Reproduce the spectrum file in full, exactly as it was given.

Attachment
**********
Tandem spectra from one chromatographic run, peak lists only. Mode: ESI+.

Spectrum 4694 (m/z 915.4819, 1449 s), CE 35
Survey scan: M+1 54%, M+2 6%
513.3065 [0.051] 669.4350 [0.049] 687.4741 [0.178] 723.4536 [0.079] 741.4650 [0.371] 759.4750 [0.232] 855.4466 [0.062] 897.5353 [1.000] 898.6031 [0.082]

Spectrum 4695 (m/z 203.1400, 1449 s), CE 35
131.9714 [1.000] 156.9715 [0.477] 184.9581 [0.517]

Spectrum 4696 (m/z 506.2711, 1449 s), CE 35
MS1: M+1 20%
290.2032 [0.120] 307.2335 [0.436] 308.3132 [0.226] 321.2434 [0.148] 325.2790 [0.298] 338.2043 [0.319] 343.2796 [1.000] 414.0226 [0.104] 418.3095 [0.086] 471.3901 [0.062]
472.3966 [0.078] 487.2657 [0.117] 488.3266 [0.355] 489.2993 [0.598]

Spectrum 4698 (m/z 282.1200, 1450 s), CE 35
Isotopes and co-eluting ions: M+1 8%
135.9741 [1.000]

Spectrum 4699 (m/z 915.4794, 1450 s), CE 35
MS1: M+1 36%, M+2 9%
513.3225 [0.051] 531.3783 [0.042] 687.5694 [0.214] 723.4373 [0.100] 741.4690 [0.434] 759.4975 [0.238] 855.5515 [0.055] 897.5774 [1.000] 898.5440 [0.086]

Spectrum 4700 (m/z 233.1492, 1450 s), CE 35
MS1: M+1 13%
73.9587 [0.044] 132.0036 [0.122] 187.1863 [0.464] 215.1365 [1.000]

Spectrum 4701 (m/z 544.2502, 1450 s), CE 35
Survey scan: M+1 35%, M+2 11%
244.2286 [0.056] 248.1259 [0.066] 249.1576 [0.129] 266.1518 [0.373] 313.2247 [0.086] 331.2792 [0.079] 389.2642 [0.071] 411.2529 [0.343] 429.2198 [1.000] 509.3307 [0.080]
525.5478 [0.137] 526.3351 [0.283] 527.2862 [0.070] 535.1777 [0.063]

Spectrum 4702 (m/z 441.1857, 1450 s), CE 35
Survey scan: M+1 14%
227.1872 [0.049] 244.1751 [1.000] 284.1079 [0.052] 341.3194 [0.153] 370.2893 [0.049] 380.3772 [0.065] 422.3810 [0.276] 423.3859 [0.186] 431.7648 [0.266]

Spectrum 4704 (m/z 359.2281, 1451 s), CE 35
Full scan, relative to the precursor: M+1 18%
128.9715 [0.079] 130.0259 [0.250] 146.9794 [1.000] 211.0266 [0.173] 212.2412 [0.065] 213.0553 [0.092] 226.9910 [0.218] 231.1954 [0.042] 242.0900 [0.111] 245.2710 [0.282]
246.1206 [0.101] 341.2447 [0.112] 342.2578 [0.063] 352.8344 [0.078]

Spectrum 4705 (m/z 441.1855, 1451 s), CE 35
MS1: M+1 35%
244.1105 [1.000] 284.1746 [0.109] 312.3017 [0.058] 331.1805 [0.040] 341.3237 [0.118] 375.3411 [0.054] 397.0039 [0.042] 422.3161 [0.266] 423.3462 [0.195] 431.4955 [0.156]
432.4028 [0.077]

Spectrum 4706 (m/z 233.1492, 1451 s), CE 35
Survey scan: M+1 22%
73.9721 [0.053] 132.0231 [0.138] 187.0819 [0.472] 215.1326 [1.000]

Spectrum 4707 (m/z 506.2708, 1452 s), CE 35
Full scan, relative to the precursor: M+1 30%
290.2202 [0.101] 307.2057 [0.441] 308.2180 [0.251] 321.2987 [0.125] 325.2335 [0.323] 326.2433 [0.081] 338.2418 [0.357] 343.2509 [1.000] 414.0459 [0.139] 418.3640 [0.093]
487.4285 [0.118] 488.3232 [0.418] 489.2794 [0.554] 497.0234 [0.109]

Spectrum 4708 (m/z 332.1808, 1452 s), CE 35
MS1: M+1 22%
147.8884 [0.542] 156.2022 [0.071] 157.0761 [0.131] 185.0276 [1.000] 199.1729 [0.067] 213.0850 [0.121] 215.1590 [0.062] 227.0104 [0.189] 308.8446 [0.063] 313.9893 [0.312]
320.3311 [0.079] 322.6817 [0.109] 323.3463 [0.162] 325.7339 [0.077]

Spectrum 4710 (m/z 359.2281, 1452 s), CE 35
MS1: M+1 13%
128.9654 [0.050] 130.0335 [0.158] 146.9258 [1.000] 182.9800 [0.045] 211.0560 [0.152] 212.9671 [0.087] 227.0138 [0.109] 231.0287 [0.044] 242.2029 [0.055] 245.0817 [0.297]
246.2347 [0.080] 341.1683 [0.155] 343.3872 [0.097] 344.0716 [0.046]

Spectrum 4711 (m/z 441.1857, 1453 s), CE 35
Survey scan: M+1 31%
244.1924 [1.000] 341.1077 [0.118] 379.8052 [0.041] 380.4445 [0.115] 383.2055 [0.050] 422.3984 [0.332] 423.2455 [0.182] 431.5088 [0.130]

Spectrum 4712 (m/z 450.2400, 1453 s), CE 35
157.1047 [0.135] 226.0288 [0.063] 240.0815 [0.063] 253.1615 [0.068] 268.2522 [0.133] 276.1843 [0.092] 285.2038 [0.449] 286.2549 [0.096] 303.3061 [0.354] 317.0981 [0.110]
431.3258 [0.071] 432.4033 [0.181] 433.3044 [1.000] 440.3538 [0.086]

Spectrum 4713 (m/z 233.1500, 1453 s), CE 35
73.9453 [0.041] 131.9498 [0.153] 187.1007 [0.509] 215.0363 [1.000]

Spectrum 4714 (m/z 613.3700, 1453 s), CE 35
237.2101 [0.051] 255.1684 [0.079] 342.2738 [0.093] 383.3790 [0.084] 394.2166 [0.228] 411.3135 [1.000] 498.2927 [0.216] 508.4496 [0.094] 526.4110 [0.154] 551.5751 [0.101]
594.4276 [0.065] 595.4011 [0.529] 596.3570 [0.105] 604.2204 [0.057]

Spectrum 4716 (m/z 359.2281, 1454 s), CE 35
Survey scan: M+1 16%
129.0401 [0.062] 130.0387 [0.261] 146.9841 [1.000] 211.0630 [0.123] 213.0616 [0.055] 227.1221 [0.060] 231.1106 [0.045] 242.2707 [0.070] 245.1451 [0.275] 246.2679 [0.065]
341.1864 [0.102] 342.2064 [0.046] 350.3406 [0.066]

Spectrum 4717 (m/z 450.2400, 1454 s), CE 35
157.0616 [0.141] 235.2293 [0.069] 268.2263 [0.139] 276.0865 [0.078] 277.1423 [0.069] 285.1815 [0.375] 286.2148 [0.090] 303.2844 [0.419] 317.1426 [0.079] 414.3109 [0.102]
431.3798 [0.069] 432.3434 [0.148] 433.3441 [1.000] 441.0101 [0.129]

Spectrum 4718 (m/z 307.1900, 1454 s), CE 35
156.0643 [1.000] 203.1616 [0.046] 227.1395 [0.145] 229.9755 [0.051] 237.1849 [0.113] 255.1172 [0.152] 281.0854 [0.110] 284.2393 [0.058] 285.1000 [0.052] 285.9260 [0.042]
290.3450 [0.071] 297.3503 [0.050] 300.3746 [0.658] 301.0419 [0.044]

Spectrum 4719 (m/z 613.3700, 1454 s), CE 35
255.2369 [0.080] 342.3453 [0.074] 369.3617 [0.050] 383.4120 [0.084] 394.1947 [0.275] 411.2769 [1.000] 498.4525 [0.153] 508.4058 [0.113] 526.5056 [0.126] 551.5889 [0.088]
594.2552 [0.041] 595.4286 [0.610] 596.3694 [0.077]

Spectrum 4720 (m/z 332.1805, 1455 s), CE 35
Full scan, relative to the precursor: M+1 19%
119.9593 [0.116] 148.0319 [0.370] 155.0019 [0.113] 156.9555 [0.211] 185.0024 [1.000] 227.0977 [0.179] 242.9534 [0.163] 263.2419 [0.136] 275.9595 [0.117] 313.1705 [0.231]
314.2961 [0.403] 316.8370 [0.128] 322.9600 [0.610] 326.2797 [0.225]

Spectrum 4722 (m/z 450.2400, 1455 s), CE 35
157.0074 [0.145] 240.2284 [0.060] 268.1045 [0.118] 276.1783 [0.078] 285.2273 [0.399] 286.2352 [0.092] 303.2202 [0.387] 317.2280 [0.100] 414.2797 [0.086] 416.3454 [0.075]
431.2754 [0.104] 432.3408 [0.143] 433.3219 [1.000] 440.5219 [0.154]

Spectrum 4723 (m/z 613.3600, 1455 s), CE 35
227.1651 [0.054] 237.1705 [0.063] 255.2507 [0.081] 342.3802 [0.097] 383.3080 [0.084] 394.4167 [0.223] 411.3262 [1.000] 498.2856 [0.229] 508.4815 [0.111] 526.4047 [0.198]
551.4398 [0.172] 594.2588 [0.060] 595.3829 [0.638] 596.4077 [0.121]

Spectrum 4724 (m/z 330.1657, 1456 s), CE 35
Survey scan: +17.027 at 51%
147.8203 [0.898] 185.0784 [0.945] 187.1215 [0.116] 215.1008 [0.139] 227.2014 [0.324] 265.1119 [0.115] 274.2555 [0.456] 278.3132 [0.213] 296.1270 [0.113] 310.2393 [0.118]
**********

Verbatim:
Tandem spectra from one chromatographic run, peak lists only. Mode: ESI+.

Spectrum 4694 (m/z 915.4819, 1449 s), CE 35
Survey scan: M+1 54%, M+2 6%
513.3065 [0.051] 669.4350 [0.049] 687.4741 [0.178] 723.4536 [0.079] 741.4650 [0.371] 759.4750 [0.232] 855.4466 [0.062] 897.5353 [1.000] 898.6031 [0.082]

Spectrum 4695 (m/z 203.1400, 1449 s), CE 35
131.9714 [1.000] 156.9715 [0.477] 184.9581 [0.517]

Spectrum 4696 (m/z 506.2711, 1449 s), CE 35
MS1: M+1 20%
290.2032 [0.120] 307.2335 [0.436] 308.3132 [0.226] 321.2434 [0.148] 325.2790 [0.298] 338.2043 [0.319] 343.2796 [1.000] 414.0226 [0.104] 418.3095 [0.086] 471.3901 [0.062]
472.3966 [0.078] 487.2657 [0.117] 488.3266 [0.355] 489.2993 [0.598]

Spectrum 4698 (m/z 282.1200, 1450 s), CE 35
Isotopes and co-eluting ions: M+1 8%
135.9741 [1.000]

Spectrum 4699 (m/z 915.4794, 1450 s), CE 35
MS1: M+1 36%, M+2 9%
513.3225 [0.051] 531.3783 [0.042] 687.5694 [0.214] 723.4373 [0.100] 741.4690 [0.434] 759.4975 [0.238] 855.5515 [0.055] 897.5774 [1.000] 898.5440 [0.086]

Spectrum 4700 (m/z 233.1492, 1450 s), CE 35
MS1: M+1 13%
73.9587 [0.044] 132.0036 [0.122] 187.1863 [0.464] 215.1365 [1.000]

Spectrum 4701 (m/z 544.2502, 1450 s), CE 35
Survey scan: M+1 35%, M+2 11%
244.2286 [0.056] 248.1259 [0.066] 249.1576 [0.129] 266.1518 [0.373] 313.2247 [0.086] 331.2792 [0.079] 389.2642 [0.071] 411.2529 [0.343] 429.2198 [1.000] 509.3307 [0.080]
525.5478 [0.137] 526.3351 [0.283] 527.2862 [0.070] 535.1777 [0.063]

Spectrum 4702 (m/z 441.1857, 1450 s), CE 35
Survey scan: M+1 14%
227.1872 [0.049] 244.1751 [1.000] 284.1079 [0.052] 341.3194 [0.153] 370.2893 [0.049] 380.3772 [0.065] 422.3810 [0.276] 423.3859 [0.186] 431.7648 [0.266]

Spectrum 4704 (m/z 359.2281, 1451 s), CE 35
Full scan, relative to the precursor: M+1 18%
128.9715 [0.079] 130.0259 [0.250] 146.9794 [1.000] 211.0266 [0.173] 212.2412 [0.065] 213.0553 [0.092] 226.9910 [0.218] 231.1954 [0.042] 242.0900 [0.111] 245.2710 [0.282]
246.1206 [0.101] 341.2447 [0.112] 342.2578 [0.063] 352.8344 [0.078]

Spectrum 4705 (m/z 441.1855, 1451 s), CE 35
MS1: M+1 35%
244.1105 [1.000] 284.1746 [0.109] 312.3017 [0.058] 331.1805 [0.040] 341.3237 [0.118] 375.3411 [0.054] 397.0039 [0.042] 422.3161 [0.266] 423.3462 [0.195] 431.4955 [0.156]
432.4028 [0.077]

Spectrum 4706 (m/z 233.1492, 1451 s), CE 35
Survey scan: M+1 22%
73.9721 [0.053] 132.0231 [0.138] 187.0819 [0.472] 215.1326 [1.000]

Spectrum 4707 (m/z 506.2708, 1452 s), CE 35
Full scan, relative to the precursor: M+1 30%
290.2202 [0.101] 307.2057 [0.441] 308.2180 [0.251] 321.2987 [0.125] 325.2335 [0.323] 326.2433 [0.081] 338.2418 [0.357] 343.2509 [1.000] 414.0459 [0.139] 418.3640 [0.093]
487.4285 [0.118] 488.3232 [0.418] 489.2794 [0.554] 497.0234 [0.109]

Spectrum 4708 (m/z 332.1808, 1452 s), CE 35
MS1: M+1 22%
147.8884 [0.542] 156.2022 [0.071] 157.0761 [0.131] 185.0276 [1.000] 199.1729 [0.067] 213.0850 [0.121] 215.1590 [0.062] 227.0104 [0.189] 308.8446 [0.063] 313.9893 [0.312]
320.3311 [0.079] 322.6817 [0.109] 323.3463 [0.162] 325.7339 [0.077]

Spectrum 4710 (m/z 359.2281, 1452 s), CE 35
MS1: M+1 13%
128.9654 [0.050] 130.0335 [0.158] 146.9258 [1.000] 182.9800 [0.045] 211.0560 [0.152] 212.9671 [0.087] 227.0138 [0.109] 231.0287 [0.044] 242.2029 [0.055] 245.0817 [0.297]
246.2347 [0.080] 341.1683 [0.155] 343.3872 [0.097] 344.0716 [0.046]

Spectrum 4711 (m/z 441.1857, 1453 s), CE 35
Survey scan: M+1 31%
244.1924 [1.000] 341.1077 [0.118] 379.8052 [0.041] 380.4445 [0.115] 383.2055 [0.050] 422.3984 [0.332] 423.2455 [0.182] 431.5088 [0.130]

Spectrum 4712 (m/z 450.2400, 1453 s), CE 35
157.1047 [0.135] 226.0288 [0.063] 240.0815 [0.063] 253.1615 [0.068] 268.2522 [0.133] 276.1843 [0.092] 285.2038 [0.449] 286.2549 [0.096] 303.3061 [0.354] 317.0981 [0.110]
431.3258 [0.071] 432.4033 [0.181] 433.3044 [1.000] 440.3538 [0.086]

Spectrum 4713 (m/z 233.1500, 1453 s), CE 35
73.9453 [0.041] 131.9498 [0.153] 187.1007 [0.509] 215.0363 [1.000]

Spectrum 4714 (m/z 613.3700, 1453 s), CE 35
237.2101 [0.051] 255.1684 [0.079] 342.2738 [0.093] 383.3790 [0.084] 394.2166 [0.228] 411.3135 [1.000] 498.2927 [0.216] 508.4496 [0.094] 526.4110 [0.154] 551.5751 [0.101]
594.4276 [0.065] 595.4011 [0.529] 596.3570 [0.105] 604.2204 [0.057]

Spectrum 4716 (m/z 359.2281, 1454 s), CE 35
Survey scan: M+1 16%
129.0401 [0.062] 130.0387 [0.261] 146.9841 [1.000] 211.0630 [0.123] 213.0616 [0.055] 227.1221 [0.060] 231.1106 [0.045] 242.2707 [0.070] 245.1451 [0.275] 246.2679 [0.065]
341.1864 [0.102] 342.2064 [0.046] 350.3406 [0.066]

Spectrum 4717 (m/z 450.2400, 1454 s), CE 35
157.0616 [0.141] 235.2293 [0.069] 268.2263 [0.139] 276.0865 [0.078] 277.1423 [0.069] 285.1815 [0.375] 286.2148 [0.090] 303.2844 [0.419] 317.1426 [0.079] 414.3109 [0.102]
431.3798 [0.069] 432.3434 [0.148] 433.3441 [1.000] 441.0101 [0.129]

Spectrum 4718 (m/z 307.1900, 1454 s), CE 35
156.0643 [1.000] 203.1616 [0.046] 227.1395 [0.145] 229.9755 [0.051] 237.1849 [0.113] 255.1172 [0.152] 281.0854 [0.110] 284.2393 [0.058] 285.1000 [0.052] 285.9260 [0.042]
290.3450 [0.071] 297.3503 [0.050] 300.3746 [0.658] 301.0419 [0.044]

Spectrum 4719 (m/z 613.3700, 1454 s), CE 35
255.2369 [0.080] 342.3453 [0.074] 369.3617 [0.050] 383.4120 [0.084] 394.1947 [0.275] 411.2769 [1.000] 498.4525 [0.153] 508.4058 [0.113] 526.5056 [0.126] 551.5889 [0.088]
594.2552 [0.041] 595.4286 [0.610] 596.3694 [0.077]

Spectrum 4720 (m/z 332.1805, 1455 s), CE 35
Full scan, relative to the precursor: M+1 19%
119.9593 [0.116] 148.0319 [0.370] 155.0019 [0.113] 156.9555 [0.211] 185.0024 [1.000] 227.0977 [0.179] 242.9534 [0.163] 263.2419 [0.136] 275.9595 [0.117] 313.1705 [0.231]
314.2961 [0.403] 316.8370 [0.128] 322.9600 [0.610] 326.2797 [0.225]

Spectrum 4722 (m/z 450.2400, 1455 s), CE 35
157.0074 [0.145] 240.2284 [0.060] 268.1045 [0.118] 276.1783 [0.078] 285.2273 [0.399] 286.2352 [0.092] 303.2202 [0.387] 317.2280 [0.100] 414.2797 [0.086] 416.3454 [0.075]
431.2754 [0.104] 432.3408 [0.143] 433.3219 [1.000] 440.5219 [0.154]

Spectrum 4723 (m/z 613.3600, 1455 s), CE 35
227.1651 [0.054] 237.1705 [0.063] 255.2507 [0.081] 342.3802 [0.097] 383.3080 [0.084] 394.4167 [0.223] 411.3262 [1.000] 498.2856 [0.229] 508.4815 [0.111] 526.4047 [0.198]
551.4398 [0.172] 594.2588 [0.060] 595.3829 [0.638] 596.4077 [0.121]

Spectrum 4724 (m/z 330.1657, 1456 s), CE 35
Survey scan: +17.027 at 51%
147.8203 [0.898] 185.0784 [0.945] 187.1215 [0.116] 215.1008 [0.139] 227.2014 [0.324] 265.1119 [0.115] 274.2555 [0.456] 278.3132 [0.213] 296.1270 [0.113] 310.2393 [0.118]